While Alejandro Escovedo had shown plenty of versatility over the first 15 years of his career in music -- playing with early punk ravers the Nuns, prescient alt-country upstarts Rank and File, and roots rock firebrands the True Believers, among many others -- it wasn't until the Believers took shape that he began to display his formidable gifts as a songwriter, and with his first solo album, Gravity, Escovedo belatedly made it clear that he possessed one of the strongest and most distinctive lyrical voices of his generation. Opening with "Paradise," a haunting first-person narrative of a man about to be hanged, Gravity is a strikingly accomplished set of songs that deal with love ("Broken Bottle," "Five Hearts Breaking"), death ("She Doesn't Live Here Anymore"), and loss ("The Last to Know," the title song) in deeply personal terms, and Escovedo tells his stories with a talent for finely woven detail that would be the envy of a first-rate novelist. And the diversity of Escovedo's years of musical experience shows in the album's arrangements, which range from quiet, contemplative pieces structured around cello and piano ("Broken Bottle," "She Doesn't Live Here Anymore") to full-on, amped-up barrelhouse rock & roll ("Oxford," "One More Time"); Turner Stephen Bruton's clean, unobtrusive production gets all the details on tape with admirable clarity. Not every songwriter has the luxury of spending a decade and a half on the sidelines honing his craft before making a solo bow, but even with that advantage, there are few people who have the talent and vision to create an album as strong and moving as Gravity; to call it an "auspicious debut" is to risk understatement.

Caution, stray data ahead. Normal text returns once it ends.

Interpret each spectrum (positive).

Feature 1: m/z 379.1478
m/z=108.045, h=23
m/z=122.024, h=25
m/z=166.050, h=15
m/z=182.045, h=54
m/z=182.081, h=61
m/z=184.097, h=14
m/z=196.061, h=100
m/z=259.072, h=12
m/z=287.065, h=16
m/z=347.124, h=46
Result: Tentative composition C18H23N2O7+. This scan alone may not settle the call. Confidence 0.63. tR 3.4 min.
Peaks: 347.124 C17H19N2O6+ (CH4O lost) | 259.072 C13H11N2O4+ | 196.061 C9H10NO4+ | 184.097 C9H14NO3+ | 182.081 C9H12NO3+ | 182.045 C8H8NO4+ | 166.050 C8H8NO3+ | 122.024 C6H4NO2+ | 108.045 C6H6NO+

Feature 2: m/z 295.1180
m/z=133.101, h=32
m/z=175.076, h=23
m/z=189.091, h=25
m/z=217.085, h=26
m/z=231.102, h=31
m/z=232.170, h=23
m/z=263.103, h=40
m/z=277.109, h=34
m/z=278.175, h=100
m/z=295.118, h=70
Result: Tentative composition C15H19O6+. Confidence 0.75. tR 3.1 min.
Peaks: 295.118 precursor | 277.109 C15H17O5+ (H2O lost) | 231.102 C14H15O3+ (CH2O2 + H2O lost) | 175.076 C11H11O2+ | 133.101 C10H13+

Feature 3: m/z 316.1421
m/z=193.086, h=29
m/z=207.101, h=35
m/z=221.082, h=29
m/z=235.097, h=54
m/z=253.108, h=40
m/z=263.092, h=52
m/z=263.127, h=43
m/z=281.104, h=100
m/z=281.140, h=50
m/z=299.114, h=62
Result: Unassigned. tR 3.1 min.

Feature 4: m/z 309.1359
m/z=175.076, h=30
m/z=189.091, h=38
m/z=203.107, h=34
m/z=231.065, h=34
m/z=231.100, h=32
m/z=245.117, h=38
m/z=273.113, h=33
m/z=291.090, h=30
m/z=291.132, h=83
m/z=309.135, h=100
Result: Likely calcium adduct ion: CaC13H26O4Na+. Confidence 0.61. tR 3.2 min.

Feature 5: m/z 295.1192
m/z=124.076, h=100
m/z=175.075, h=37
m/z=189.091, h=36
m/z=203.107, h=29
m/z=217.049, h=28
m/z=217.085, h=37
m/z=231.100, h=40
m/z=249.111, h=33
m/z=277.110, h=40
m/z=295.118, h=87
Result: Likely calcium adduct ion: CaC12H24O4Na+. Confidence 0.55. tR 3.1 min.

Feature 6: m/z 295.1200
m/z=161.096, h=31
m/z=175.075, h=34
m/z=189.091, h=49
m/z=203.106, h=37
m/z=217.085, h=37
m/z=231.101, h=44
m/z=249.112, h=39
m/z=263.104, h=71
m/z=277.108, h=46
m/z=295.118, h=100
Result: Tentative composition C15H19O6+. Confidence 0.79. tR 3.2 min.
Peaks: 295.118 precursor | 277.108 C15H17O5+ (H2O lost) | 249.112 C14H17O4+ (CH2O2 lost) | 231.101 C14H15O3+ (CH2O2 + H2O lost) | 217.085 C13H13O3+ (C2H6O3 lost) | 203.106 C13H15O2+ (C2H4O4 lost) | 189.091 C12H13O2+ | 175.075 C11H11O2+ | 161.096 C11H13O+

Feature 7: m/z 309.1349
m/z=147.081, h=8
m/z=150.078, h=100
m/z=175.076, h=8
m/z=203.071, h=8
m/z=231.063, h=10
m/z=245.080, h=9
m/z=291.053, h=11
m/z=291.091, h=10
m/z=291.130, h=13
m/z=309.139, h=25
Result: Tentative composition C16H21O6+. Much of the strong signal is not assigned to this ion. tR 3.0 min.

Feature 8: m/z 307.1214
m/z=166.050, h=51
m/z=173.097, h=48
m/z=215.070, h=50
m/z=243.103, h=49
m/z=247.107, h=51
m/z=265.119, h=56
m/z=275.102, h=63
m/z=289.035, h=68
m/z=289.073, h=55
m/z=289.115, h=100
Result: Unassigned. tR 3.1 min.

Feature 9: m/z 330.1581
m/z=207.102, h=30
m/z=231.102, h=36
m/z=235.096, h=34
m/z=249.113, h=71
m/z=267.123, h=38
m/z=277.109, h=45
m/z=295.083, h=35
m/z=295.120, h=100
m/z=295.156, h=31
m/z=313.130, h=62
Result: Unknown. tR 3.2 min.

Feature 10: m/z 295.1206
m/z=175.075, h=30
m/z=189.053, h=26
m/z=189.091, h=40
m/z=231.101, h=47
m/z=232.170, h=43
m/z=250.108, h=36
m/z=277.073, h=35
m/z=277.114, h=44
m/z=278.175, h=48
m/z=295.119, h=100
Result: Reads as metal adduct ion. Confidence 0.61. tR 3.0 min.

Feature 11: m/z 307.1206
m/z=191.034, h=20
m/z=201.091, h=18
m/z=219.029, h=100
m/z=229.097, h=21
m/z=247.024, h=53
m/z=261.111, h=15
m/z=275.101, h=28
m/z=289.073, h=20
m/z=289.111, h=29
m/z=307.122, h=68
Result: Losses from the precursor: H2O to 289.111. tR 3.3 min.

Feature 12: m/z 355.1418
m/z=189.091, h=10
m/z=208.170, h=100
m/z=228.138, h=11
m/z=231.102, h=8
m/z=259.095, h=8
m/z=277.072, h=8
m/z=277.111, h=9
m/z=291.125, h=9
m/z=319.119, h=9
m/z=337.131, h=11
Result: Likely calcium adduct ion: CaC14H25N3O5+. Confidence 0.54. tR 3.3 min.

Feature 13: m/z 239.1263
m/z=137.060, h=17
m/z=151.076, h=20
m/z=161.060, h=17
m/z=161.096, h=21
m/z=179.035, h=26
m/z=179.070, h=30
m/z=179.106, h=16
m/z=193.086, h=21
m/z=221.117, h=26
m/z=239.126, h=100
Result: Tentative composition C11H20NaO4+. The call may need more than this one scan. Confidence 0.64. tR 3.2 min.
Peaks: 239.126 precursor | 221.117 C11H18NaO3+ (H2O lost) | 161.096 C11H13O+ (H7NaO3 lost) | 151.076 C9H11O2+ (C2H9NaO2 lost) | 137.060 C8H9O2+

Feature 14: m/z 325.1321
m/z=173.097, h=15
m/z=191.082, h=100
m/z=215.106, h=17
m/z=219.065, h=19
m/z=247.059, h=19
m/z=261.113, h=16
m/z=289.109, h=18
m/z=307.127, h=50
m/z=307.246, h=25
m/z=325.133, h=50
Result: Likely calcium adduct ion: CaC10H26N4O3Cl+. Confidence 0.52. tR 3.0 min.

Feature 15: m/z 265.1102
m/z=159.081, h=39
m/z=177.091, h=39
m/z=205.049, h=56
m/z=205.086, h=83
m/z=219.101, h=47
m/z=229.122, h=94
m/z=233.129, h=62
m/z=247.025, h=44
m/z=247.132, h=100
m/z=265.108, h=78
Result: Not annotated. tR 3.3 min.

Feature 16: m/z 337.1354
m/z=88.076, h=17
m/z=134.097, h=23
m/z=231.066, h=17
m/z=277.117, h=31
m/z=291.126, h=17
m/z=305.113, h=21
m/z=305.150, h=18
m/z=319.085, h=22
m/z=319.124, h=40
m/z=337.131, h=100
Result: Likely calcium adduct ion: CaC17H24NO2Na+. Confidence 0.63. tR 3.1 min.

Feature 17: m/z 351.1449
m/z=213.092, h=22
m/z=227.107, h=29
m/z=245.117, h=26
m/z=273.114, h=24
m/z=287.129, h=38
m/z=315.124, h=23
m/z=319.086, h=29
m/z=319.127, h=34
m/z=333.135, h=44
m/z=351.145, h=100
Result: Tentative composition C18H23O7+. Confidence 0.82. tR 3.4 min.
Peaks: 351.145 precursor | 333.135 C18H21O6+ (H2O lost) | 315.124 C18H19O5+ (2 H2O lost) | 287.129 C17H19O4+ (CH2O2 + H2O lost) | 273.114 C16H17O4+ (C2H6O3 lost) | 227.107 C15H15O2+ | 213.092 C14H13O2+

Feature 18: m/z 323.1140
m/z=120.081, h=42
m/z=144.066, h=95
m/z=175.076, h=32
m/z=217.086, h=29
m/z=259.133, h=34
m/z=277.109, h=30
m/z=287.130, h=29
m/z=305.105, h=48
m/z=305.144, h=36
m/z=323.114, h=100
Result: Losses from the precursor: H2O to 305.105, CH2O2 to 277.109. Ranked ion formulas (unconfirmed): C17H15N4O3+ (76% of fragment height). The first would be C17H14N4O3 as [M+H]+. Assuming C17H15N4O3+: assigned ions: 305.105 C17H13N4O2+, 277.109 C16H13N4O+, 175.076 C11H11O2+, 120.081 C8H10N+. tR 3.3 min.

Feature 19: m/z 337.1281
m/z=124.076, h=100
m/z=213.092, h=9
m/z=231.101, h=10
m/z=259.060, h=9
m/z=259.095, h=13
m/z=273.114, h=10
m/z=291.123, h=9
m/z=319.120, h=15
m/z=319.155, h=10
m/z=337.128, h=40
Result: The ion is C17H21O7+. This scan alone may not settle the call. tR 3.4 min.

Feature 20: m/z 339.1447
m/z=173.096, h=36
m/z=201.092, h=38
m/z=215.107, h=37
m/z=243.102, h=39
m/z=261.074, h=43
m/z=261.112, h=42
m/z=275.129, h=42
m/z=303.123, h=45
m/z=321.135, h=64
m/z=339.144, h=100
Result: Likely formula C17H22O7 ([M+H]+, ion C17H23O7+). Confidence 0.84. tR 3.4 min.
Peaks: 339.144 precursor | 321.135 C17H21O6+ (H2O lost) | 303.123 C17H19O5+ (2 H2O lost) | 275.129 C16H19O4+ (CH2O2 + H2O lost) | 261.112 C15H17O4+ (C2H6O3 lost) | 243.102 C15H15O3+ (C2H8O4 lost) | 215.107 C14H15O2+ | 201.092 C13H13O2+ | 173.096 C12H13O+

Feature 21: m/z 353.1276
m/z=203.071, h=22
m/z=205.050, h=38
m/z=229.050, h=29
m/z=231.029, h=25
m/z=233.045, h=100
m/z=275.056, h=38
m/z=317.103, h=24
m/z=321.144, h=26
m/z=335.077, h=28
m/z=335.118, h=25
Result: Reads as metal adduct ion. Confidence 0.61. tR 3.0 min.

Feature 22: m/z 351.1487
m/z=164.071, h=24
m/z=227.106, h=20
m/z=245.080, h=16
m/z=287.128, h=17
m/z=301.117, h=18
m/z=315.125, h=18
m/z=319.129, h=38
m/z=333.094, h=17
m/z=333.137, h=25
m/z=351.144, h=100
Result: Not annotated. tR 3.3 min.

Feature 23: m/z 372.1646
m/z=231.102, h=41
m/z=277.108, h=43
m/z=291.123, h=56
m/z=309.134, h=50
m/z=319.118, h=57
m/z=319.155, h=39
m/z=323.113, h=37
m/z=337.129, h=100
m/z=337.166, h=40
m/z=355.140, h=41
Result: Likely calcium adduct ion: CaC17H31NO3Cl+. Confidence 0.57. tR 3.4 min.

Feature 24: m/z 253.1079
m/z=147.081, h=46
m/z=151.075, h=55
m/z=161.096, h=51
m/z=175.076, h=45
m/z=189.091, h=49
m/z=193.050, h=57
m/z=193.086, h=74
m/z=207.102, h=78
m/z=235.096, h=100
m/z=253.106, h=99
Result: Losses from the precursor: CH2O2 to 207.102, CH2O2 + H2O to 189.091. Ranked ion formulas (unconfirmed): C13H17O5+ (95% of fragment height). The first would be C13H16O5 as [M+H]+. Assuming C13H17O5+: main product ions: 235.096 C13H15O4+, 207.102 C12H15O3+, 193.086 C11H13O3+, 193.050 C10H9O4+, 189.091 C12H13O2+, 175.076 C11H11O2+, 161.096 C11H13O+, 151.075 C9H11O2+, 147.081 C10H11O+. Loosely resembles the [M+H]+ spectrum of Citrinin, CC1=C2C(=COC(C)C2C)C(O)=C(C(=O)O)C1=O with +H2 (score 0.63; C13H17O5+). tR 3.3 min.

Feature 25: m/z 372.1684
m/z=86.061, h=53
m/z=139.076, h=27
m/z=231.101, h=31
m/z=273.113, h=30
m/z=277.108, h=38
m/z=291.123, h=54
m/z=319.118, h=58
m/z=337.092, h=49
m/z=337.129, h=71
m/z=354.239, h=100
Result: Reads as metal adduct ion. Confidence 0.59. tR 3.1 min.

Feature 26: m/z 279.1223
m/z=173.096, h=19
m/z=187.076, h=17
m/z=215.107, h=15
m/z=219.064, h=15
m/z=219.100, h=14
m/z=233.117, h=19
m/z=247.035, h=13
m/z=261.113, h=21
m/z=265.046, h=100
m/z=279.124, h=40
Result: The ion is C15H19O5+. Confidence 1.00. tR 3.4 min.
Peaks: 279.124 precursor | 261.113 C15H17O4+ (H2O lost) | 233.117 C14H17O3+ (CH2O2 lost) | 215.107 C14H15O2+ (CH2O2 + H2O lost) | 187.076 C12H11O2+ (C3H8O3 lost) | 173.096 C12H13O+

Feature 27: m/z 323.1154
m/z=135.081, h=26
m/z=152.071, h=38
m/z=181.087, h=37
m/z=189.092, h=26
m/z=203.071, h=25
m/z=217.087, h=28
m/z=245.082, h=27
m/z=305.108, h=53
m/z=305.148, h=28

by Mark Deming